Thurston County declared homelessness a crisis in 2018 --- before I was elected to the Board of County Commissioners. I have taken that mandate seriously and worked consistently on this problem throughout my term.
When I took office in 2019, the County's partnerships --- and level of trust --- with our city leaders were broken. A starting point for rebuilding that trust was the formation of the Regional Housing Council, a new committee bringing city and county officials to the table to direct key funding decisions together. The next step was to bring a true regional vision to the work.
Over the last three years, the County has funded micro-shelters in downtown Olympia, worked with Lacey to acquire a hotel for transitional housing, supported regional programs like hygiene and case management for camps, and formed a partnership with Olympia on a long-term plan for RVs. The County partnered with Interfaith Works on a new shelter and day-center project, and bridged gaps in state and federal rent-assistance programs with County funding. The problems are large, but I have insisted that your county government be there at every step, working with our neighboring jurisdictions on durable solutions.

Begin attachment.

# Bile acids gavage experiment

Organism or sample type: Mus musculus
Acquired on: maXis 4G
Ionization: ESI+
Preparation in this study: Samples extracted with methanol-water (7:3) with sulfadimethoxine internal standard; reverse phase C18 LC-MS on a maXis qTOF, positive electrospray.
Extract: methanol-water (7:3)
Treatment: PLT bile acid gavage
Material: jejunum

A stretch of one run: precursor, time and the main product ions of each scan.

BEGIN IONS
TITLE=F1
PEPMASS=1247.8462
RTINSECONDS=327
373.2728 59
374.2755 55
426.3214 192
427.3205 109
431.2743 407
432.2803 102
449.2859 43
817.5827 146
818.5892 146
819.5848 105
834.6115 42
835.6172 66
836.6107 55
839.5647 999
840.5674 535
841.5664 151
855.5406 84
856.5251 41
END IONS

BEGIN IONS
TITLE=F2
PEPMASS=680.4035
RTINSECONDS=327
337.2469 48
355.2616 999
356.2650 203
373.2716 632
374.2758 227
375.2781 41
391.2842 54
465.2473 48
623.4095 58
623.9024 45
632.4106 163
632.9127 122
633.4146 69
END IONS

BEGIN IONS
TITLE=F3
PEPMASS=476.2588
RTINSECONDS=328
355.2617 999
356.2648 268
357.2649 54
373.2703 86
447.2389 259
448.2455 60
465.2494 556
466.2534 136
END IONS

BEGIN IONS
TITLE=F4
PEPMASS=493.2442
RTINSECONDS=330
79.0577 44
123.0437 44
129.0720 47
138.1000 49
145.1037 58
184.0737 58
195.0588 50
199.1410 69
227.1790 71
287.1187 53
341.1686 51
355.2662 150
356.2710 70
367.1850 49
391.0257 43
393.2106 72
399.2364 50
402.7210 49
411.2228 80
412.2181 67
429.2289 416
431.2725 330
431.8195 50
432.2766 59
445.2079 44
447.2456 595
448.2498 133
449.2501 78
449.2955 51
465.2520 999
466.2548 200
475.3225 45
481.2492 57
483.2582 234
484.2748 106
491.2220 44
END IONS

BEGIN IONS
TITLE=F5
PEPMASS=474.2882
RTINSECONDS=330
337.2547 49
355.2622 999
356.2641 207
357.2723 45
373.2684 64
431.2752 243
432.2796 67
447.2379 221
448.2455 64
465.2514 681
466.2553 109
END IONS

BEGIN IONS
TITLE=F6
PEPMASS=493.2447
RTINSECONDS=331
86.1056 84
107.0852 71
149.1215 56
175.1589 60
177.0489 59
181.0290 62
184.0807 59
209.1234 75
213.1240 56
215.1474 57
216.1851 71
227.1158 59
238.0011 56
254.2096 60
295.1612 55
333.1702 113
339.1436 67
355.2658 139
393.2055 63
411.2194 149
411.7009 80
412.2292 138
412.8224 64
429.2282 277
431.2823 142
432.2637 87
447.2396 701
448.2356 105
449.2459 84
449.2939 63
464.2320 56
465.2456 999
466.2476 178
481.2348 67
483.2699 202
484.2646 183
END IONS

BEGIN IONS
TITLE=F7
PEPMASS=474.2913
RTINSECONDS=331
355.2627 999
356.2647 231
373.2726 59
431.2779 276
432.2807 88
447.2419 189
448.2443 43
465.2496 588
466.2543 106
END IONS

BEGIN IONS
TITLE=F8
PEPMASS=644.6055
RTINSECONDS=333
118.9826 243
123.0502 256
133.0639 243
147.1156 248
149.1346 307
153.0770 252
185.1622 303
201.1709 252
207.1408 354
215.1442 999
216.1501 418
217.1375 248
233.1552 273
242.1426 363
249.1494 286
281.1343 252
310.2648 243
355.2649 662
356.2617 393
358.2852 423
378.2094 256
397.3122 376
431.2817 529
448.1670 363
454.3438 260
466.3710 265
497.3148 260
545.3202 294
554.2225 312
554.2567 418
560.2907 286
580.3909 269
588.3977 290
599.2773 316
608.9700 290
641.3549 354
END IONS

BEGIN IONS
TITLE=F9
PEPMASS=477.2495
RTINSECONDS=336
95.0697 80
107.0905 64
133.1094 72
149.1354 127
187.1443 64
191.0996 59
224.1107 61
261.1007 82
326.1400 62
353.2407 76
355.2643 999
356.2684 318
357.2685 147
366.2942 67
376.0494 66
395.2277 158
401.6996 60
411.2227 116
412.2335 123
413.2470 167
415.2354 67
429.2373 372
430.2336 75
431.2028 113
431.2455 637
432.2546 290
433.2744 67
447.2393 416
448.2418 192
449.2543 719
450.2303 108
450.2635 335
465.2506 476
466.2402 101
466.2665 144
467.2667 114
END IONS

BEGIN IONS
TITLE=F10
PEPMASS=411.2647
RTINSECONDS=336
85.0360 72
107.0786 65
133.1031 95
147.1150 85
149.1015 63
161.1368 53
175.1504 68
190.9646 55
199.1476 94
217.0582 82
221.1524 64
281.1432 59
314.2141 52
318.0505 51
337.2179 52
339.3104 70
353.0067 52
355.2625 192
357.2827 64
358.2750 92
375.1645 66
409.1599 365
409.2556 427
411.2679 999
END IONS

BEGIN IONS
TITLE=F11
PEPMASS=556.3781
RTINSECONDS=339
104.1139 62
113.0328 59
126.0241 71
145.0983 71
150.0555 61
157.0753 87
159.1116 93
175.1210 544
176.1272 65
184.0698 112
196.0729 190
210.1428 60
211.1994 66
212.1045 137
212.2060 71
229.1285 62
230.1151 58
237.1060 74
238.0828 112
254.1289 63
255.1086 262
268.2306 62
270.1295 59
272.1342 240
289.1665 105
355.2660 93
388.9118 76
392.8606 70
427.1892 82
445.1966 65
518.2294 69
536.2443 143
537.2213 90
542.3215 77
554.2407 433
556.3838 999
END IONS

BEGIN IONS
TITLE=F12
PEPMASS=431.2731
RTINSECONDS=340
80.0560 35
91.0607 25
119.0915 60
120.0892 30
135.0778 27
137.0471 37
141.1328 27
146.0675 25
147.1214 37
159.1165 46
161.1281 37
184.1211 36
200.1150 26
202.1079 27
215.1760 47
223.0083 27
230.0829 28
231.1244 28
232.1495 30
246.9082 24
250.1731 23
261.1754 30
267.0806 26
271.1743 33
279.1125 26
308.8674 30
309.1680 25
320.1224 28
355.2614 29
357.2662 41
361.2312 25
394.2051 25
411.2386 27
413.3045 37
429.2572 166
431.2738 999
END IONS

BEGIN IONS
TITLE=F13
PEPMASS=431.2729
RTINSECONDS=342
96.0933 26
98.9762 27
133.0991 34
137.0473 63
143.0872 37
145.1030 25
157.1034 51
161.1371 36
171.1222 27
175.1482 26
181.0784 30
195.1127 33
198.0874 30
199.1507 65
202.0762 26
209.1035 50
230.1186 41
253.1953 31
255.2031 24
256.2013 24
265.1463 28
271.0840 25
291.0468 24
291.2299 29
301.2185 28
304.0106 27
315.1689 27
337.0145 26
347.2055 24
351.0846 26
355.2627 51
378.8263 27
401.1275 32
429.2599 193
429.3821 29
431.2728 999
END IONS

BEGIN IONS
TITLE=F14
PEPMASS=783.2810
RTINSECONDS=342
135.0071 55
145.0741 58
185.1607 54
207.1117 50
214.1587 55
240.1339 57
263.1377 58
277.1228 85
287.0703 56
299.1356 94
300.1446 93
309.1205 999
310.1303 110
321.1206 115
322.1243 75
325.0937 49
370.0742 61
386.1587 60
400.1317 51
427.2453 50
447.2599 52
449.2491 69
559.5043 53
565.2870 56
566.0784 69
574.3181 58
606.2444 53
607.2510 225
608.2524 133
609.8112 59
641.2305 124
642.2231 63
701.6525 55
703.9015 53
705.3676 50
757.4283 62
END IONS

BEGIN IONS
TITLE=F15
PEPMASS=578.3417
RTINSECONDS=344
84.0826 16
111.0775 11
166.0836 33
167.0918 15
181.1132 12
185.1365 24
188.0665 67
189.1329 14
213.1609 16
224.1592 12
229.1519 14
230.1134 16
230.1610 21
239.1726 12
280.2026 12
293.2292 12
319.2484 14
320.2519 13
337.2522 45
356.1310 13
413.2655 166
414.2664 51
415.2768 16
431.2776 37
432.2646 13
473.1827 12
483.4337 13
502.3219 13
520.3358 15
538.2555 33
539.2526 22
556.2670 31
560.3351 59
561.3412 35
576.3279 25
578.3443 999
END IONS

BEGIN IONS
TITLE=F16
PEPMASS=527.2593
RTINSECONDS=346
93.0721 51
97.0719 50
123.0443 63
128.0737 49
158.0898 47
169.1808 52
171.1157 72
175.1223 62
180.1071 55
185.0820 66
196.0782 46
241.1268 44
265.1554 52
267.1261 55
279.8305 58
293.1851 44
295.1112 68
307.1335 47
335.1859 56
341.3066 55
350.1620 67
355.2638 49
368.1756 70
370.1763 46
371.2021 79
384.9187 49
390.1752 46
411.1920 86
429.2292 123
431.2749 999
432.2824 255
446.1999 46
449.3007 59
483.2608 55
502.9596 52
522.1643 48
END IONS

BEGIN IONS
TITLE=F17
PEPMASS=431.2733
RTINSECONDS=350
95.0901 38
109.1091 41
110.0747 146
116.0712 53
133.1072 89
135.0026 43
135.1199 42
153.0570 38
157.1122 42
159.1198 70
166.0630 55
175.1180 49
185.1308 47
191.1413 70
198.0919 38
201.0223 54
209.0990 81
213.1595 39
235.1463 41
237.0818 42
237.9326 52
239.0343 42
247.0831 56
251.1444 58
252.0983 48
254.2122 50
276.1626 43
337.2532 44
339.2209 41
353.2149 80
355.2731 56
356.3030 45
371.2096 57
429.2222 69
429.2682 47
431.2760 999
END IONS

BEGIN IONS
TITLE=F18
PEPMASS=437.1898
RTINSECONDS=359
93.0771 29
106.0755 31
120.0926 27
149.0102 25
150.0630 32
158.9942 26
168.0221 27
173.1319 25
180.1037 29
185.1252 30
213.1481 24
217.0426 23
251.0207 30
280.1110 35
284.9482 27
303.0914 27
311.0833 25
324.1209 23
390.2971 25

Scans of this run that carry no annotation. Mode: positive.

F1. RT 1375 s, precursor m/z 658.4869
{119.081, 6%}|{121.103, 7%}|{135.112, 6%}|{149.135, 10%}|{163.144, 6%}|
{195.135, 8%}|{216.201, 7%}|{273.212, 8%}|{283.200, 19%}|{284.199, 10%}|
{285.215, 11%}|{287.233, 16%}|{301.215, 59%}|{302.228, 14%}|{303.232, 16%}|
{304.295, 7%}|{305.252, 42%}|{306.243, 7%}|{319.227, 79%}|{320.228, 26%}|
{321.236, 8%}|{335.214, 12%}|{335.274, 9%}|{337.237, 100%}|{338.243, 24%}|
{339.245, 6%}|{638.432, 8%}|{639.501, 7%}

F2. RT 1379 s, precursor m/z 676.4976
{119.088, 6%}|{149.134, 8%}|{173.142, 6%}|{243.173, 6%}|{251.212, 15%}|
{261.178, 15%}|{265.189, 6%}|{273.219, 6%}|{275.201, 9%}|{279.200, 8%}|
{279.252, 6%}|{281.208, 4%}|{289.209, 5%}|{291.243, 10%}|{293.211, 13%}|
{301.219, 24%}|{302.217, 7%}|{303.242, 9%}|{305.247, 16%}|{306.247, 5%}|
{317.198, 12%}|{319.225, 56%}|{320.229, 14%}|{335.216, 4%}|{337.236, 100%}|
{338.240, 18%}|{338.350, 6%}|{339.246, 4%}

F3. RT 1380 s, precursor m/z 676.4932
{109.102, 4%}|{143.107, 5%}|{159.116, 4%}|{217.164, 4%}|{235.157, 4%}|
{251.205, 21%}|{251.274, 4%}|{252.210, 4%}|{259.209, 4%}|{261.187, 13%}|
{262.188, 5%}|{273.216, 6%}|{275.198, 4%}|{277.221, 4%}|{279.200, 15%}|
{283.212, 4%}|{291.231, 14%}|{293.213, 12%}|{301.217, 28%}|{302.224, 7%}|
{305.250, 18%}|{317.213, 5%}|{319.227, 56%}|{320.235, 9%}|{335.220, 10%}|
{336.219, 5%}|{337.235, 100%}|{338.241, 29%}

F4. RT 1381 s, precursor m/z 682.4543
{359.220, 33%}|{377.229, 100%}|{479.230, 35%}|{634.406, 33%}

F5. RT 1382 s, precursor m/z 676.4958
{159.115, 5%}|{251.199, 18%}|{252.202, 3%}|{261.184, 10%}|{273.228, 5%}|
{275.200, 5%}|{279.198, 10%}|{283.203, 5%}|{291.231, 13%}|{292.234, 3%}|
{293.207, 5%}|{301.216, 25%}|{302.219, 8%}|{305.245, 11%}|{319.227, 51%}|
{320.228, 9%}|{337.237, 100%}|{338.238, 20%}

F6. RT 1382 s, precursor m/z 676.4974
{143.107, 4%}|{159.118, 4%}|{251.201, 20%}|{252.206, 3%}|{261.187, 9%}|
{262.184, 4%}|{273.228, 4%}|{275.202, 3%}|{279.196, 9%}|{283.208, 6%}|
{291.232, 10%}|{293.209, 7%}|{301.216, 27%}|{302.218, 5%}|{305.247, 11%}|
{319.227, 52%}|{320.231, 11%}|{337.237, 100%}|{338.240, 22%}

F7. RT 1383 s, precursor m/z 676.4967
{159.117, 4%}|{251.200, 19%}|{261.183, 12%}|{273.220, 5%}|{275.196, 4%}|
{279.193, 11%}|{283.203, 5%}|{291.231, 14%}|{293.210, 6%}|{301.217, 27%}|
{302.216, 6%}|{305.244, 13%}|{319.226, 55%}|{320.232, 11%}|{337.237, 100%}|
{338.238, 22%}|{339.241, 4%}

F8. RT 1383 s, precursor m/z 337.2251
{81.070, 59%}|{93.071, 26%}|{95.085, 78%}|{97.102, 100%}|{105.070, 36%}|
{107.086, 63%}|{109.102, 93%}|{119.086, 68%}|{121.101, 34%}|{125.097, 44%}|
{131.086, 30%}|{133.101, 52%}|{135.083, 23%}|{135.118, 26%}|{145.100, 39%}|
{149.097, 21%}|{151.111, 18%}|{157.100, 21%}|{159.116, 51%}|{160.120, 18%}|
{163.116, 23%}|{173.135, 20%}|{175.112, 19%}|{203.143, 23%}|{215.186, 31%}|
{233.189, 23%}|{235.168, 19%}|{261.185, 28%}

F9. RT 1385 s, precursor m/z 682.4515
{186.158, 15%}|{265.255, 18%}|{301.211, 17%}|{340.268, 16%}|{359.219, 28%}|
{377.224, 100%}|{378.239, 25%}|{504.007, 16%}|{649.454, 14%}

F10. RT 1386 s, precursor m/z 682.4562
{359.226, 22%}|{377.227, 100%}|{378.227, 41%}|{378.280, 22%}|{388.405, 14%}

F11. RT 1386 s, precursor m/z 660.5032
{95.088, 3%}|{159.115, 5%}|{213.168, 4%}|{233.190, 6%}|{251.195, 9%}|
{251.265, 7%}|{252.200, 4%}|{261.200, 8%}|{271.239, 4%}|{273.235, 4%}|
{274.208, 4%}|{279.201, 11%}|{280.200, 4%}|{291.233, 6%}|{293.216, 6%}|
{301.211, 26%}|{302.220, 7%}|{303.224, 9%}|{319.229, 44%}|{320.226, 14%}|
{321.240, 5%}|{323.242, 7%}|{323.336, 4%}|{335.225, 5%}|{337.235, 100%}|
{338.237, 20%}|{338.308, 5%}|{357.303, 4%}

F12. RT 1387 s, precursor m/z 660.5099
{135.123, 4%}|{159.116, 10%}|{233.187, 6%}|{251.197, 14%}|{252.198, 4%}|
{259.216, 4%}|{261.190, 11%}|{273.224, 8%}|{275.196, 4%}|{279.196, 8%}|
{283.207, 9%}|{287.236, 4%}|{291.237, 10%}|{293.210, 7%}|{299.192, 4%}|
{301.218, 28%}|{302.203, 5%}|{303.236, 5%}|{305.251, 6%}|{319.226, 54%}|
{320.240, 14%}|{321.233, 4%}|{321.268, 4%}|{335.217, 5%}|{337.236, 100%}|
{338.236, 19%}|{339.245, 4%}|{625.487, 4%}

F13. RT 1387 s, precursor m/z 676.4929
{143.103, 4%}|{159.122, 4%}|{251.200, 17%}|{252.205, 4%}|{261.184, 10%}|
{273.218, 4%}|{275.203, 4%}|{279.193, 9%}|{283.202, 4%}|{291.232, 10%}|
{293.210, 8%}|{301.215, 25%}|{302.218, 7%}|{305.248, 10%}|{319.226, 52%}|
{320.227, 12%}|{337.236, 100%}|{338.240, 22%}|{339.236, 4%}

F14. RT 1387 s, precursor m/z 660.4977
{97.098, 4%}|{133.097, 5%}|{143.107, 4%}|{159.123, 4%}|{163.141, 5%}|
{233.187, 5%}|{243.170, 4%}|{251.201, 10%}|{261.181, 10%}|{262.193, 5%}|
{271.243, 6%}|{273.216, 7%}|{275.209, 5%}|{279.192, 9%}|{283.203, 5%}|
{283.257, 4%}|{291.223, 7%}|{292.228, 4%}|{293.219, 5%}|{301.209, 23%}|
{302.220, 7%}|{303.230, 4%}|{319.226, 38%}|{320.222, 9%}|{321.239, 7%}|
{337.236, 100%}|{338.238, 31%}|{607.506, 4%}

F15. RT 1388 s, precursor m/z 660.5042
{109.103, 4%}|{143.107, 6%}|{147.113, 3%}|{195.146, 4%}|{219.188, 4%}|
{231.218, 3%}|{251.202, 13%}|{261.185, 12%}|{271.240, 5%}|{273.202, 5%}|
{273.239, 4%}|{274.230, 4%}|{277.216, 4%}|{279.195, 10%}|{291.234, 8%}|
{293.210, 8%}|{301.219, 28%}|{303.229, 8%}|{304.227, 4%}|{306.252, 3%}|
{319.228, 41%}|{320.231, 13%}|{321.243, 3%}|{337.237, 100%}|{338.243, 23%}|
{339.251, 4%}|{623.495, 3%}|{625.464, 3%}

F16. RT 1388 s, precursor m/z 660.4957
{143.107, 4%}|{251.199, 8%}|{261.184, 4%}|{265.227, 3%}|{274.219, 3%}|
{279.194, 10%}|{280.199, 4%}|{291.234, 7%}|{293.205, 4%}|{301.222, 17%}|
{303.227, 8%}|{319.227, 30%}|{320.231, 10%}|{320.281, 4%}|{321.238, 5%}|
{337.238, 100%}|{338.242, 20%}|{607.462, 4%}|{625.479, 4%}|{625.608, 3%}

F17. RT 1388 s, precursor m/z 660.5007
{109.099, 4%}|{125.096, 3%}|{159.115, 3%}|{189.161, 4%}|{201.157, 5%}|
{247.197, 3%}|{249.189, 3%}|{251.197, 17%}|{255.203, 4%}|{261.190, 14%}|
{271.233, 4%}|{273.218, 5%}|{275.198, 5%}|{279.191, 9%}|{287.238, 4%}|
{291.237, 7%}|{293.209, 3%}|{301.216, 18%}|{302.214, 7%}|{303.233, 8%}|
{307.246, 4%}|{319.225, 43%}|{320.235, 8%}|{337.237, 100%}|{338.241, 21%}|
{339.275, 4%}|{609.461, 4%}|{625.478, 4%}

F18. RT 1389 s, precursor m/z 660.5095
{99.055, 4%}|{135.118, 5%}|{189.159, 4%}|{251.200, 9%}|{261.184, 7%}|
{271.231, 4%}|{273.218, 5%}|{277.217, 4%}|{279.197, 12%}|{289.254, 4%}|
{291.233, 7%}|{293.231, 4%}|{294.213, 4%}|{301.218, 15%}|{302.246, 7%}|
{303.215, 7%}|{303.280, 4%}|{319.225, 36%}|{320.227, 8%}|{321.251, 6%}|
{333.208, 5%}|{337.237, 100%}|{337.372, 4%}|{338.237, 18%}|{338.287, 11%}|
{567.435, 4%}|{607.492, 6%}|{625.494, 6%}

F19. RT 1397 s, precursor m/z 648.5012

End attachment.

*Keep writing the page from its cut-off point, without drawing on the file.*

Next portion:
The most significant policy step I led was to create a County Home Fund. In 2018, the State Legislature passed a law authorizing counties to legislatively fund permanent supportive housing and mental health treatment with a 0.1% sales tax. I worked closely with the cities of Olympia, Lacey, and Tumwater to develop an agreement that would create this county-wide fund and create a shared decision-making structure for its use. I strongly believe this stable funding stream will allow us to best leverage state and federal monies to meet the goals of the County's five-year homelessness plan.
Local governments did not create the housing crisis, but we have been tasked with managing it. I will continue to prioritize this issue in an effort to increase our affordable housing supply and eliminate the need for homeless encampments.